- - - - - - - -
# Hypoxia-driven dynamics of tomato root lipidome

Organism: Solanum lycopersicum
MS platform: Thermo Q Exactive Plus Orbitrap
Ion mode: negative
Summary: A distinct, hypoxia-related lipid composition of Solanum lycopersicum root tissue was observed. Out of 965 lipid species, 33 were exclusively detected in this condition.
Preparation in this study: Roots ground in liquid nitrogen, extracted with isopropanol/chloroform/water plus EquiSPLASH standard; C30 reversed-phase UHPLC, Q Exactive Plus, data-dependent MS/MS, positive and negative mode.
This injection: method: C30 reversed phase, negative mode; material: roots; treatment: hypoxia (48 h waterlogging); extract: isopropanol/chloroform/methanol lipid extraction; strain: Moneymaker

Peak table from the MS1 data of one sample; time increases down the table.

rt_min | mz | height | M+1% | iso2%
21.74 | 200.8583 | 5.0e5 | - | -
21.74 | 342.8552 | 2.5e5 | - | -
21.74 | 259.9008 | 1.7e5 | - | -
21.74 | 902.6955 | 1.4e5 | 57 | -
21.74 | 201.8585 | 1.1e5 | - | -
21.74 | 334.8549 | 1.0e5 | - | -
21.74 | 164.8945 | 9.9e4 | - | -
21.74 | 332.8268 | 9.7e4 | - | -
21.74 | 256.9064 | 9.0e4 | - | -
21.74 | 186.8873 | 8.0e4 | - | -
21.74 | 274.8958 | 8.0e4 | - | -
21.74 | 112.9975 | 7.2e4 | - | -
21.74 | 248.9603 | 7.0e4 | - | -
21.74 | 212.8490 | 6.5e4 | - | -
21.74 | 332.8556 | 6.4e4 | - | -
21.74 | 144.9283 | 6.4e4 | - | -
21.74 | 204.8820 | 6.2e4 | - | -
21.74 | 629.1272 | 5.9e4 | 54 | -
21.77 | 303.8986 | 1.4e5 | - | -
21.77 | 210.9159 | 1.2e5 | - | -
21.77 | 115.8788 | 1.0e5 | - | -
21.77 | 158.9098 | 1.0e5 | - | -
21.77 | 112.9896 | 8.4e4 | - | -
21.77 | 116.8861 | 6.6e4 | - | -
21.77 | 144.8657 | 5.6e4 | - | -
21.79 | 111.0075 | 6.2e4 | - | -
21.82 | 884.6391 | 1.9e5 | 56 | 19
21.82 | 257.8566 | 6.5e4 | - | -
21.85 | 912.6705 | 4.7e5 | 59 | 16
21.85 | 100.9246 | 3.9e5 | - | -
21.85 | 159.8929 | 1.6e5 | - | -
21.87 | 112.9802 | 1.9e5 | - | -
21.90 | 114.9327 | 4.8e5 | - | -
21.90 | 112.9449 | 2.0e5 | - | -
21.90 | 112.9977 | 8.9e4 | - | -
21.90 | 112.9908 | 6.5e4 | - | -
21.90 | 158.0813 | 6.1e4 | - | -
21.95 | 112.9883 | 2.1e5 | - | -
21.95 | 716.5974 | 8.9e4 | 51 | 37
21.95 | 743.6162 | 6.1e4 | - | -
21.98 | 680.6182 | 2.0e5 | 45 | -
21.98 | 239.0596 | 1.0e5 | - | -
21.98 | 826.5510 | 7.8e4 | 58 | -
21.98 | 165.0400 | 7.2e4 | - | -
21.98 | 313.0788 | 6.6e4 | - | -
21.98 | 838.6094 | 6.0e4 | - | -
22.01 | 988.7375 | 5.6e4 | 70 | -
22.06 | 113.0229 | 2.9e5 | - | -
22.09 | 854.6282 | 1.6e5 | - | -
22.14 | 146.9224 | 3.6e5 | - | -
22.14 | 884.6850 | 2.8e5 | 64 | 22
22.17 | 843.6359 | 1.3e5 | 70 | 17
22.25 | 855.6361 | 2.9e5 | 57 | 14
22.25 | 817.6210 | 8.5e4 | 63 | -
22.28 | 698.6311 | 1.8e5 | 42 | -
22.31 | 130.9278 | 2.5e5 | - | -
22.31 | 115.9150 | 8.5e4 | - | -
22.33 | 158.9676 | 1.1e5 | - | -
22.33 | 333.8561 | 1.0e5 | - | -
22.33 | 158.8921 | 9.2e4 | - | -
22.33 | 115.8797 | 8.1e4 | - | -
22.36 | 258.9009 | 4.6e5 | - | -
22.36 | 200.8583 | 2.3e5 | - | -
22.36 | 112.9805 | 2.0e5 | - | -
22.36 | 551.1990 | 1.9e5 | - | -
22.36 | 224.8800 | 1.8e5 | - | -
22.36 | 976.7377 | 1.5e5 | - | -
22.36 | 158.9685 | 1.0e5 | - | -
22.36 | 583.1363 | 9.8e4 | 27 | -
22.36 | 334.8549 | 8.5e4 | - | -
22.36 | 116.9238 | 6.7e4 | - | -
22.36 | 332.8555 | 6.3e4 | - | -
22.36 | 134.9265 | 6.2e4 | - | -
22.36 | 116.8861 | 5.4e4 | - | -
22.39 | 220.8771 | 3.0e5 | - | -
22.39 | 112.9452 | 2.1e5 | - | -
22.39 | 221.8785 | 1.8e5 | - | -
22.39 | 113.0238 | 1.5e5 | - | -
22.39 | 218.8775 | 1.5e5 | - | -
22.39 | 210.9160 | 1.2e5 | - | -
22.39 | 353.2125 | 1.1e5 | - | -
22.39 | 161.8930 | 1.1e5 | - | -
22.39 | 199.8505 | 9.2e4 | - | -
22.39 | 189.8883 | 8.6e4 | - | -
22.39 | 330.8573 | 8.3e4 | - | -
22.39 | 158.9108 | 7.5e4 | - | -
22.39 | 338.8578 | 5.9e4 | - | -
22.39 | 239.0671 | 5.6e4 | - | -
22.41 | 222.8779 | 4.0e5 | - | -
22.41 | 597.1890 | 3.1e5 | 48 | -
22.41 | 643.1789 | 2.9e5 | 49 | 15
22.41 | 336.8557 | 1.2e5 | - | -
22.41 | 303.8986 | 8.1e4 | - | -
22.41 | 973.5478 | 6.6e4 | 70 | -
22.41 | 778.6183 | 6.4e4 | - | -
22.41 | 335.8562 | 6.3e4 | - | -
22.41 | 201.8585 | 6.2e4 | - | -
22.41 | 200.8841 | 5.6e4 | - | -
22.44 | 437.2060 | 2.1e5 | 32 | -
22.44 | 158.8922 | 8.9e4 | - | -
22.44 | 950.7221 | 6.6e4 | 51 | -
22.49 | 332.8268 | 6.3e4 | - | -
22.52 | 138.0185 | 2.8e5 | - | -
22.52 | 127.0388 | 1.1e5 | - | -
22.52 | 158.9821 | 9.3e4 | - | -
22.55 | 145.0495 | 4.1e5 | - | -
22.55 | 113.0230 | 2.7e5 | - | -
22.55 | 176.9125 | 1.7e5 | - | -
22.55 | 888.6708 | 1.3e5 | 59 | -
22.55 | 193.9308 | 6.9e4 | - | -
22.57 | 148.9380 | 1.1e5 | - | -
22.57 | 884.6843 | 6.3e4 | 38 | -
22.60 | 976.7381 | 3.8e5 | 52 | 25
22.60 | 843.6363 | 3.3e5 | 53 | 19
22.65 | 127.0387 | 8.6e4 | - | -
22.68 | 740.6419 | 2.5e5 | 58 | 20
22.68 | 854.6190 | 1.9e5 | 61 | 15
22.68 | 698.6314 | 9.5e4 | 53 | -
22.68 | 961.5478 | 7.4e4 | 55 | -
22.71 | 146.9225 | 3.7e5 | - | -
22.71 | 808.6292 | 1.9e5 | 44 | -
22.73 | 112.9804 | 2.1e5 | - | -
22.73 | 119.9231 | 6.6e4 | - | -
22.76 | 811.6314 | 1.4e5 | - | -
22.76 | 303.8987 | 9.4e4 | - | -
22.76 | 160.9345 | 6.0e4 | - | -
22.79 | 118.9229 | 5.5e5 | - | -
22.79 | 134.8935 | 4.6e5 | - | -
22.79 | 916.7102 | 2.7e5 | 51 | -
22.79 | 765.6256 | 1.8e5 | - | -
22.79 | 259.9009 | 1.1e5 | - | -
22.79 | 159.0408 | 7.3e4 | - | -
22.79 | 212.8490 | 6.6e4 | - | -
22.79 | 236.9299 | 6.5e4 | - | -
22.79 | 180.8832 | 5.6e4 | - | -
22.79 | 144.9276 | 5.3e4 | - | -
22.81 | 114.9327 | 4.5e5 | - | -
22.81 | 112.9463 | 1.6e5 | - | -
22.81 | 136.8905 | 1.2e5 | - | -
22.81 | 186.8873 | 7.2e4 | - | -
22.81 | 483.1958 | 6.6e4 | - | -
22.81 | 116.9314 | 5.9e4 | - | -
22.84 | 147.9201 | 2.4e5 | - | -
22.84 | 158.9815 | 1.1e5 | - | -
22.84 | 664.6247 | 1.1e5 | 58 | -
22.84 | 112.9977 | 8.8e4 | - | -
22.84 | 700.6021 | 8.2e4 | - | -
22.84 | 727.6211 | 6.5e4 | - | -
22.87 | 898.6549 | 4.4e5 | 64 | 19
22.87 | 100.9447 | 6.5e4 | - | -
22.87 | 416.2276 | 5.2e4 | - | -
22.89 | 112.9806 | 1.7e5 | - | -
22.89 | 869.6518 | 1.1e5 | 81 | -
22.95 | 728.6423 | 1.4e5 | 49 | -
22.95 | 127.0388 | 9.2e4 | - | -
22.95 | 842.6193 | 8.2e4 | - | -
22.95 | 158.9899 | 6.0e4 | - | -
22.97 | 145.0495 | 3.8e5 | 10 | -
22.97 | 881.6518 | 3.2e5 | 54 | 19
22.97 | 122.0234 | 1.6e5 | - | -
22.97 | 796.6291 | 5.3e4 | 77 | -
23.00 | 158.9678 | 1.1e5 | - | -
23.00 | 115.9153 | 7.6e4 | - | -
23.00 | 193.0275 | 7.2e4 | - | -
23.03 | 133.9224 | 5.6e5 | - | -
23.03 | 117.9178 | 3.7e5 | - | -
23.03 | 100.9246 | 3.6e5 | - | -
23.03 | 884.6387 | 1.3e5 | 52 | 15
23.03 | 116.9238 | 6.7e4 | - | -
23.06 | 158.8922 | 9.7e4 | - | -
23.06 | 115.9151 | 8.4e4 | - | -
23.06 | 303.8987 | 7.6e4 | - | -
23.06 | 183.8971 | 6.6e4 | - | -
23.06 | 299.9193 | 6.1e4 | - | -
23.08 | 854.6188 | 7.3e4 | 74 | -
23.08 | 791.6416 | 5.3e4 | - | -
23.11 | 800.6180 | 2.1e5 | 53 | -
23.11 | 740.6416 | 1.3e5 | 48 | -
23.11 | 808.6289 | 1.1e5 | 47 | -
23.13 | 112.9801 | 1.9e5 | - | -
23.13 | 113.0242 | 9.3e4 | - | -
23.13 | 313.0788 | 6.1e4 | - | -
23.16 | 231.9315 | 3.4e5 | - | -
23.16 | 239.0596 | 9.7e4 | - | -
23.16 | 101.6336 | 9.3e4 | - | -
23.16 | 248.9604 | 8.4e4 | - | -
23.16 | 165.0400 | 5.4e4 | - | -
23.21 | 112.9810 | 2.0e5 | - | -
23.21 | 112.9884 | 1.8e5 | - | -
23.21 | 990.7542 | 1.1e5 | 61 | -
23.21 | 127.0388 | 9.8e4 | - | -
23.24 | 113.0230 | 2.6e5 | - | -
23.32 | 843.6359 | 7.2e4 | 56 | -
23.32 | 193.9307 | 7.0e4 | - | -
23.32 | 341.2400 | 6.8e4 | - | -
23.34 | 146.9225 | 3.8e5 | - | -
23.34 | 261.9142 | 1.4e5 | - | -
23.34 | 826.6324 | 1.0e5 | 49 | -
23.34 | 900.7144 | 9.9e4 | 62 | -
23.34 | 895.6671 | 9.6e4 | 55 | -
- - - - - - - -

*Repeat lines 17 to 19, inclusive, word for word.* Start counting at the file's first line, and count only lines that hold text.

21.74 | 332.8268 | 9.7e4 | - | -
21.74 | 256.9064 | 9.0e4 | - | -
21.74 | 186.8873 | 8.0e4 | - | -